Case Study: Herman Miller
Once a premium supplier of office furniture and systems in the ‘70s and ’80, by the 1990s, Herman Miller saw its category leadership coming under assault from lower- cost competition. How could the company leverage its independent distribution partners to protect its cushy chair in the corner office?
Driving Growth with High-Performing Last Mile
While Herman Miller designs and manufactures a broad range of highly regarded office systems, the company relies on fiercely independent multi-brand dealers to sell-in, store and install them.
Instituting an industry-first “Just In Time” manufacturing and assembly process enabled leaner parts inventory, simpler fabrication steps and lower waste. As well, complete order shipping predictability jumped to a near-perfect 99% and corporate buyers and their dealers were delighted by the new ability to order custom product in small lot sizes.
But it wasn’t enough.
Fixing the Last Mile
Fieldwork with end-users in Herman Miller’s target market uncovered where the distribution opportunity was greatest. There were significant gaps between what the company’s customers and independent dealers were getting and what they needed at the point of delivery and installation — “The Last Mile” of end customer experience.
The first problem: Product components were shipped as they were produced — arriving erratically and intermittently — forcing dealers to store, track and retrieve them when needed. Customers experienced messy and disruptive offices during the build-out.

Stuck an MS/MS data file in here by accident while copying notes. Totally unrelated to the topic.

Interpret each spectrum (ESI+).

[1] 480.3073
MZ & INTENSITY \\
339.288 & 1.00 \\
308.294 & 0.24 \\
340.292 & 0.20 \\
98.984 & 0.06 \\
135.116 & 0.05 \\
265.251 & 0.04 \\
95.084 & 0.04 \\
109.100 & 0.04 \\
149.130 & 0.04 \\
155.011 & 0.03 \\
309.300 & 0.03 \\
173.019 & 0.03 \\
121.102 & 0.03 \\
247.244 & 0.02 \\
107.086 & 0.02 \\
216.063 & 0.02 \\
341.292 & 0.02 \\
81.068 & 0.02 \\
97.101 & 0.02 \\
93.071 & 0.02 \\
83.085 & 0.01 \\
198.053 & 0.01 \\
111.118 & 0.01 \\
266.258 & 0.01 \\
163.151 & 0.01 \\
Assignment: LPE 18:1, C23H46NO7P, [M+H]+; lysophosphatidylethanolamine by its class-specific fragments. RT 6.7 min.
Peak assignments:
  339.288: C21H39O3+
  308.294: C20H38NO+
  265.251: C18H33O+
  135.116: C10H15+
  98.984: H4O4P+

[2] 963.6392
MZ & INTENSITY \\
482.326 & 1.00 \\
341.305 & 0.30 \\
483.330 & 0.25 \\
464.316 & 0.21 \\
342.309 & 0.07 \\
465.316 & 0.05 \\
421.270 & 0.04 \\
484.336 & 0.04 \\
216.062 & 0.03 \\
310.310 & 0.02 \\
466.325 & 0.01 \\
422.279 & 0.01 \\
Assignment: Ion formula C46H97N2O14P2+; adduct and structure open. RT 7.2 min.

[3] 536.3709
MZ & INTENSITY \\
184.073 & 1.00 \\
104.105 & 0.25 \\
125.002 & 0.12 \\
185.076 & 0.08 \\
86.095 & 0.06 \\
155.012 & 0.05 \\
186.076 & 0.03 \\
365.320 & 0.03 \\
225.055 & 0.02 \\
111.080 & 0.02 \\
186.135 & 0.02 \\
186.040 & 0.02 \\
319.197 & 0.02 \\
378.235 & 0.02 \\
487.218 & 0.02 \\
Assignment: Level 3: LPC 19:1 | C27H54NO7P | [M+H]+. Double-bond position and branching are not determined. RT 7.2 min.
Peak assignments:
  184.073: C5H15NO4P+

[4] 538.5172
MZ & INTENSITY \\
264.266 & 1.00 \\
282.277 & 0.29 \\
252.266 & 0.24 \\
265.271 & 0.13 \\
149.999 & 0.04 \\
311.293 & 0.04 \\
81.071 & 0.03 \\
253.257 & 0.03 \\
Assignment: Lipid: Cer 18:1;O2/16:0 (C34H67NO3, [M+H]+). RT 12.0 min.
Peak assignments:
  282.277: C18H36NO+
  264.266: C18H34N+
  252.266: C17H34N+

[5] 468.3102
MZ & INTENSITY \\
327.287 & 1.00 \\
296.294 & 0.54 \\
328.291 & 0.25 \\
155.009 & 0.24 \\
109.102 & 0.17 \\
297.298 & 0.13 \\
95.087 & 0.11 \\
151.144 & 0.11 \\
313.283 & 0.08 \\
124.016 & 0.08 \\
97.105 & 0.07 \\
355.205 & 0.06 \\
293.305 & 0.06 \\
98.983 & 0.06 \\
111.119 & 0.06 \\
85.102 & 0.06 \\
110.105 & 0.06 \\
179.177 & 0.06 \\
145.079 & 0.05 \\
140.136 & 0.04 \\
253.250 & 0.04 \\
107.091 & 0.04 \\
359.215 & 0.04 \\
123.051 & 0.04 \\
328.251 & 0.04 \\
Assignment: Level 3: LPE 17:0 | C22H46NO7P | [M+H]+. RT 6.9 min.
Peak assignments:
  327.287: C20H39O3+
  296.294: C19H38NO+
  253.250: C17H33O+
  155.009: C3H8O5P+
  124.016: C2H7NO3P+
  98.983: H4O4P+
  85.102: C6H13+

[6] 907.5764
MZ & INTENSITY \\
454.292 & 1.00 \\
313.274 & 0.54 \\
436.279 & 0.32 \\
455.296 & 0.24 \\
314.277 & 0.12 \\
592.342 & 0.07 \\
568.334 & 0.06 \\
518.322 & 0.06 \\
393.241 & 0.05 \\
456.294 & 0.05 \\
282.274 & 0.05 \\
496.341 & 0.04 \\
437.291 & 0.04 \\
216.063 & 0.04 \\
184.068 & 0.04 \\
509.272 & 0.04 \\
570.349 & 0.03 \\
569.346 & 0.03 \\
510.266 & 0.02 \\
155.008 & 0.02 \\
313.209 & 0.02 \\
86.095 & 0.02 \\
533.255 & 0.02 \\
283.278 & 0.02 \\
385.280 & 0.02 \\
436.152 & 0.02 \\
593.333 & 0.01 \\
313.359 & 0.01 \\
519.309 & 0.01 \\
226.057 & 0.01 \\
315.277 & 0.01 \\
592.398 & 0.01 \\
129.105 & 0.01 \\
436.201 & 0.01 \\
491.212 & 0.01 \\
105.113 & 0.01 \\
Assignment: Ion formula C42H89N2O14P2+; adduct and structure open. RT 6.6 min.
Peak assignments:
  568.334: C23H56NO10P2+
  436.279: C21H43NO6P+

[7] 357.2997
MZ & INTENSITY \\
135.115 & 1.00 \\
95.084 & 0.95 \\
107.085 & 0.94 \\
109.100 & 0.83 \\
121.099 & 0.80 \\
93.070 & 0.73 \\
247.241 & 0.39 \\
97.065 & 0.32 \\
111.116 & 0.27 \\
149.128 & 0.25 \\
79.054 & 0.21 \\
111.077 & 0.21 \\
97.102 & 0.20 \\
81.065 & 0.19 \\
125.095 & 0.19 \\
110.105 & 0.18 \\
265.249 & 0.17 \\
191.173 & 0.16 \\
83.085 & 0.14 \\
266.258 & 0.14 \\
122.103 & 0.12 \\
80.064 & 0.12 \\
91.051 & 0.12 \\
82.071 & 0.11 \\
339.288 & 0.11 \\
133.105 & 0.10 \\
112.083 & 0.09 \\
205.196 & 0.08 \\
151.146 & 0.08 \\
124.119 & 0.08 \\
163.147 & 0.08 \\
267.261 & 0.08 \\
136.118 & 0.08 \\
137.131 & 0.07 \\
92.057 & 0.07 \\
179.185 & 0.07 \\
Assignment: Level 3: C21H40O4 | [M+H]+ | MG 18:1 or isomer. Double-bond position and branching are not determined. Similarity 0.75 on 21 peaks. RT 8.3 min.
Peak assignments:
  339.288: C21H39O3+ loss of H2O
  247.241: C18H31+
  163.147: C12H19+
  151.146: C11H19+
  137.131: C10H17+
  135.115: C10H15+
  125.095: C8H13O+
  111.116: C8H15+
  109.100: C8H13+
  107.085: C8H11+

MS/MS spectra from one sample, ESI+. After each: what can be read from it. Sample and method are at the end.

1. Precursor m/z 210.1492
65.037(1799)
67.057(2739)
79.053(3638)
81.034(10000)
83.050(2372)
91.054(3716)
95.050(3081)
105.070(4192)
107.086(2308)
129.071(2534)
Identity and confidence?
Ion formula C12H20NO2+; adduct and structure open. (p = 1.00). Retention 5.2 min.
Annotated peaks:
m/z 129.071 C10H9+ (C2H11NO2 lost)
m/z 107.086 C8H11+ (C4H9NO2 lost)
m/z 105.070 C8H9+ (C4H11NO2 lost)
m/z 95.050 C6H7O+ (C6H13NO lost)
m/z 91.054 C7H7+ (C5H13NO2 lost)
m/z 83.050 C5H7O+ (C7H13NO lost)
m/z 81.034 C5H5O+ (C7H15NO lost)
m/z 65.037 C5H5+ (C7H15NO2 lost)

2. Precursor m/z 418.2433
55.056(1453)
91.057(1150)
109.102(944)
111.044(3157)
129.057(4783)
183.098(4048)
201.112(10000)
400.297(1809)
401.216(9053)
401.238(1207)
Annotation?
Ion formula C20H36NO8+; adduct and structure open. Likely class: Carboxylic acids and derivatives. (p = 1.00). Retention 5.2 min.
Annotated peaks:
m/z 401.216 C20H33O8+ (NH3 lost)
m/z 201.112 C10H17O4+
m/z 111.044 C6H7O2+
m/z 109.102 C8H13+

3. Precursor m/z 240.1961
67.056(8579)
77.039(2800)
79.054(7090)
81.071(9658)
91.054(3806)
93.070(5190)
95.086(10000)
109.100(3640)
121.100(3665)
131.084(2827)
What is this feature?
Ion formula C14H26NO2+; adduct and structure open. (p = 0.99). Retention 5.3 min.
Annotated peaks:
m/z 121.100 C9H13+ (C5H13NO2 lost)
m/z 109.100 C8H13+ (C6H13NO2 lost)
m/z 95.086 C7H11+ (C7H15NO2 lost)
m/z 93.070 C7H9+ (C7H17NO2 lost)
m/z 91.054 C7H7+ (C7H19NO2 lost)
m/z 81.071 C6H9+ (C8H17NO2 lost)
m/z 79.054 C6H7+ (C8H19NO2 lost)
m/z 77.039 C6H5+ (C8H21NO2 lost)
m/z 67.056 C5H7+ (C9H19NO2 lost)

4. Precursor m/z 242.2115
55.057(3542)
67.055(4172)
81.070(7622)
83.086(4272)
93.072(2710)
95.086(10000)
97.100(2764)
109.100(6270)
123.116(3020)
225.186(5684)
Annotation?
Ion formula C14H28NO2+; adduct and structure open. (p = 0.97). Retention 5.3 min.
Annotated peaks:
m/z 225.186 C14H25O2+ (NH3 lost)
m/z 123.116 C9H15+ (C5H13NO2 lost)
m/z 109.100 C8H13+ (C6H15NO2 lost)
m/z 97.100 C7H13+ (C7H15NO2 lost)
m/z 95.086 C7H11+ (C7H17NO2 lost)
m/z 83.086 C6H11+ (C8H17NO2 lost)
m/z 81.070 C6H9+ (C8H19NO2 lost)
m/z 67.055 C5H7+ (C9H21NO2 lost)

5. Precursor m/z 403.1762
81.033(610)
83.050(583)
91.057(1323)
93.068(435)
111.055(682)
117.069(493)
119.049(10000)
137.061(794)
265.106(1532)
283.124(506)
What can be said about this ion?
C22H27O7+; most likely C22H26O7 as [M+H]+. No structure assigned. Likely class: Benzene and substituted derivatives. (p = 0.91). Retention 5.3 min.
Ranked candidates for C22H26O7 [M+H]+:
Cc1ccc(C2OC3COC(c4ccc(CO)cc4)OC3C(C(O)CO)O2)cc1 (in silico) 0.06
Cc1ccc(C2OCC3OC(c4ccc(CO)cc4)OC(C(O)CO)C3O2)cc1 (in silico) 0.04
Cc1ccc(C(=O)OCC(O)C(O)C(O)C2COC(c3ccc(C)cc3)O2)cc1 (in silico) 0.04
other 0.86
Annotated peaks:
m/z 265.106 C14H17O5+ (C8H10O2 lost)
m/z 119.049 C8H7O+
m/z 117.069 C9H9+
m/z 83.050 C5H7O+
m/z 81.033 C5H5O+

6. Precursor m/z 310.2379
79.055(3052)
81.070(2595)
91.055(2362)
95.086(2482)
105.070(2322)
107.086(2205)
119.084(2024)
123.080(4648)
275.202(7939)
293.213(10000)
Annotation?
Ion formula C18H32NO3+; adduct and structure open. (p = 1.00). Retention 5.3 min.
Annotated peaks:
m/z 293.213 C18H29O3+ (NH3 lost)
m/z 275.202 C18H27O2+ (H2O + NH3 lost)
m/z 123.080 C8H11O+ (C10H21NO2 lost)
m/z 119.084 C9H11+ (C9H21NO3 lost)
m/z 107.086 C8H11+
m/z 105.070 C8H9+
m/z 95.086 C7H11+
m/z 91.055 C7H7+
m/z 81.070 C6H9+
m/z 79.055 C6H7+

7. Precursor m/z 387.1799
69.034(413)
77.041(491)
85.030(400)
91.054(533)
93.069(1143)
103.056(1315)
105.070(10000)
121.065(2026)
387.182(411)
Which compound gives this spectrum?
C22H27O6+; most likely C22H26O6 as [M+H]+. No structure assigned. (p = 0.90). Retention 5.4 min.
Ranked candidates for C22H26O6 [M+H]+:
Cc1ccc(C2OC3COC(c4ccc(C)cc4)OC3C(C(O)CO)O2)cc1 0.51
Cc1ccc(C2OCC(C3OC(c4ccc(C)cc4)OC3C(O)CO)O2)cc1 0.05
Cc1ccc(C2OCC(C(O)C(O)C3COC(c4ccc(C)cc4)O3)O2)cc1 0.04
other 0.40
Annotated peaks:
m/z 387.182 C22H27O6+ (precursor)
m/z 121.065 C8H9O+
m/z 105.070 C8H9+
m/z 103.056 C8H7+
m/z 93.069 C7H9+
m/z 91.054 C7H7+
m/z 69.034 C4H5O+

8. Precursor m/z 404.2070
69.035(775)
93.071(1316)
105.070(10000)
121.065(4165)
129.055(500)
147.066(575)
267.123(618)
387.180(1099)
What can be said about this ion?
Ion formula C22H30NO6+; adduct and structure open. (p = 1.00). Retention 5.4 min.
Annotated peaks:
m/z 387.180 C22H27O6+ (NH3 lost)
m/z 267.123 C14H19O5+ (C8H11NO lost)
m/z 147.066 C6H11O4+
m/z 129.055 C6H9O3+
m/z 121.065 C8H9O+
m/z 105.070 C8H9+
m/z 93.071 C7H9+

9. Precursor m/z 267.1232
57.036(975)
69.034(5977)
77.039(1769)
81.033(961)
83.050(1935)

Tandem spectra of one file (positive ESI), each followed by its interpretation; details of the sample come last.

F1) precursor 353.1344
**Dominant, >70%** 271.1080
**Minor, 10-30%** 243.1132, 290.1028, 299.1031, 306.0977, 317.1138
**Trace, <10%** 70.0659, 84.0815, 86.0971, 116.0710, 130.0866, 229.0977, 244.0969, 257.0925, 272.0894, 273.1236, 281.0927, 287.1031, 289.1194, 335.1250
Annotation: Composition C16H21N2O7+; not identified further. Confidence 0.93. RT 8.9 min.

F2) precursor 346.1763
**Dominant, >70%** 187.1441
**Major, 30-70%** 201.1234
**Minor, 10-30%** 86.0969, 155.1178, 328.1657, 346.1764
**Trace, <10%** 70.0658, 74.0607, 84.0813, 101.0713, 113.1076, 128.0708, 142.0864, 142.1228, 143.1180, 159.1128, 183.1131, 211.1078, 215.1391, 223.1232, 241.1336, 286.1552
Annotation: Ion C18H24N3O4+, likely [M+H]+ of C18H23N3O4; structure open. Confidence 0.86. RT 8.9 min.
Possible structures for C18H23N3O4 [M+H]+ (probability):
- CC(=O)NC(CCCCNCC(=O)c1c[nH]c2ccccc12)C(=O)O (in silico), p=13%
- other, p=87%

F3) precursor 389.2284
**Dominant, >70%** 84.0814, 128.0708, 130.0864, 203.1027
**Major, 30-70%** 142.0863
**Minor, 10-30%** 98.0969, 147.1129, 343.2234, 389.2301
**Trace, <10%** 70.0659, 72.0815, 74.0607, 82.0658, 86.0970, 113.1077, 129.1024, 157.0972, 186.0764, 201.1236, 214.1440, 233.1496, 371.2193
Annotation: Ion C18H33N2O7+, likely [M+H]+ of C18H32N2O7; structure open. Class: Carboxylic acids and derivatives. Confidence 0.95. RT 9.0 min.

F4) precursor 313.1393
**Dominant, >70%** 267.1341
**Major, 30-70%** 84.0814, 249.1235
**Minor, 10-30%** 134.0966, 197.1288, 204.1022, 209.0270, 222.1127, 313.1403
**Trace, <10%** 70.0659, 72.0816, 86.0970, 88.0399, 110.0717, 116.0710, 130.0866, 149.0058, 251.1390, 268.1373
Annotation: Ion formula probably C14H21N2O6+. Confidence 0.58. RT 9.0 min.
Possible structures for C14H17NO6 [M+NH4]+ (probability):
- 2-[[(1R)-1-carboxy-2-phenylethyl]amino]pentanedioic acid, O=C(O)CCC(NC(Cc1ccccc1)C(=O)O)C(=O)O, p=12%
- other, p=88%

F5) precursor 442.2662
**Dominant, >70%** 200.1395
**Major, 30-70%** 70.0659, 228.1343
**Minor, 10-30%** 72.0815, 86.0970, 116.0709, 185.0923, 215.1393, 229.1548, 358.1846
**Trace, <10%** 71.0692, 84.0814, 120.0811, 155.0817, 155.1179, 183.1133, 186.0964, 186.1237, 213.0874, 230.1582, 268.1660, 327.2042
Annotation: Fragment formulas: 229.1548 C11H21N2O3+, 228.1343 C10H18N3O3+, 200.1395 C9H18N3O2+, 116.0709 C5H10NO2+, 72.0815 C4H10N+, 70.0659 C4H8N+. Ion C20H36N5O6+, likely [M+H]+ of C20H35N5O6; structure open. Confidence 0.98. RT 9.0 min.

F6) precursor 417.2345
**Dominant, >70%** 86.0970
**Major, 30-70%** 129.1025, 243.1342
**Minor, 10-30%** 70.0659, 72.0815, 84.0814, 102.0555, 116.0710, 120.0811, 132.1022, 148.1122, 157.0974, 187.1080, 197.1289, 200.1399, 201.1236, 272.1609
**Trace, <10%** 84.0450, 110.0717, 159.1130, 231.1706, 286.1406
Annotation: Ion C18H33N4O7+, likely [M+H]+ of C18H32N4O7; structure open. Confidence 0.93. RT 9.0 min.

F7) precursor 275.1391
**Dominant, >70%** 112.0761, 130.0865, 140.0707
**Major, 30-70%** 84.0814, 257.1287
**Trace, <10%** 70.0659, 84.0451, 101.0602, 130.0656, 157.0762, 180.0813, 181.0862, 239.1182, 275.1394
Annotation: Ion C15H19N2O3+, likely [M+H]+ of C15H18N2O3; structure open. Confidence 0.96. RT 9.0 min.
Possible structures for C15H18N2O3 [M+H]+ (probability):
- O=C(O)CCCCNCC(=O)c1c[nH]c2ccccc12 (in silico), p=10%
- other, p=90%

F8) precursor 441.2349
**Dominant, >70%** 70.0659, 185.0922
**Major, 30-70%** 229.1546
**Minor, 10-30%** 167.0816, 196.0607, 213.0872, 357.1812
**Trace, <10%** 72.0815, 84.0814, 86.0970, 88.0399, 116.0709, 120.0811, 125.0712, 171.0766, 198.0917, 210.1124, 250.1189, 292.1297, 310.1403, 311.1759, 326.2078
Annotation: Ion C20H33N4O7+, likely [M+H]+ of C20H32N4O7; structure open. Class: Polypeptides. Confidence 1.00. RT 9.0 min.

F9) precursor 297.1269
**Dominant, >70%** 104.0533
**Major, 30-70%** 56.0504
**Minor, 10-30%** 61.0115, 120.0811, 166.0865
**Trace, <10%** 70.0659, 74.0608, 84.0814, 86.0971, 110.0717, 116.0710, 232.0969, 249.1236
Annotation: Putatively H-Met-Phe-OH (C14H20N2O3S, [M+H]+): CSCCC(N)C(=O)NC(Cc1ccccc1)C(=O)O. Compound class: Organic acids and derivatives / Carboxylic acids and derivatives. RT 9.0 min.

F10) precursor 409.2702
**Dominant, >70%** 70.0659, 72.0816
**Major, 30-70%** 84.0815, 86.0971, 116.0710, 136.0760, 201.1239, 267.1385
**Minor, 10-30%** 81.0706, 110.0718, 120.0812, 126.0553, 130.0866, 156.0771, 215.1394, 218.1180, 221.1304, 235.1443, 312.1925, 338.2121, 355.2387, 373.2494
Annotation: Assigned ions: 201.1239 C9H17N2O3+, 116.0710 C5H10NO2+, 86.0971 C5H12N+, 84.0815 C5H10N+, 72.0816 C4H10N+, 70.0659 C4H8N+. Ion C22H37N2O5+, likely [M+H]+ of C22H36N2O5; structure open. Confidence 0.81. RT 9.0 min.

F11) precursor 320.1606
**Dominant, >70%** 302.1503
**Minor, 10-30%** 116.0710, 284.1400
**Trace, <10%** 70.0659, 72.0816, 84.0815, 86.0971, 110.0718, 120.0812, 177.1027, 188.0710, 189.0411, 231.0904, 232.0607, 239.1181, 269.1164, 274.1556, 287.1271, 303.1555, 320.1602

And like most suppliers, Herman Miller packed delivery trucks at its own convenience, without regard for what would make sense at an install site. Dealers often found they would spend more time searching for components at a cluttered job site than doing the install work itself.
These two gaps in “The Last Mile” forced dealers to allocate more installer time to each project, cushion both staffing and deadlines, spend more on hourly worker wait times, and devote more managerial oversight to juggling and monitoring installation progress and accuracy.
Plagued by needless delays, an inevitably untidy job site and higher costs, end customers believed the dealer to be disorganized, which reflected back on Herman Miller. Worse their employees were taxed with working out of conference rooms or lobby space.
Closing Channel Gaps Drove Strategic Growth for Herman Miller and Its Dealers.
HERE’S HOW HERMAN MILLER ALIGNED ITS OWN STRATEGY WITH THAT OF ITS PARTNERS TO DRIVE
Despite a tightly constrained advertising and promotional budget, and intense competitor price competition, Herman Miller emerged from the 2008–2010 market recession with a stronger brand, greater market share, and a profi t position that its key rivals envied. And, not least, an even more loyal network of value-adding distribution partners.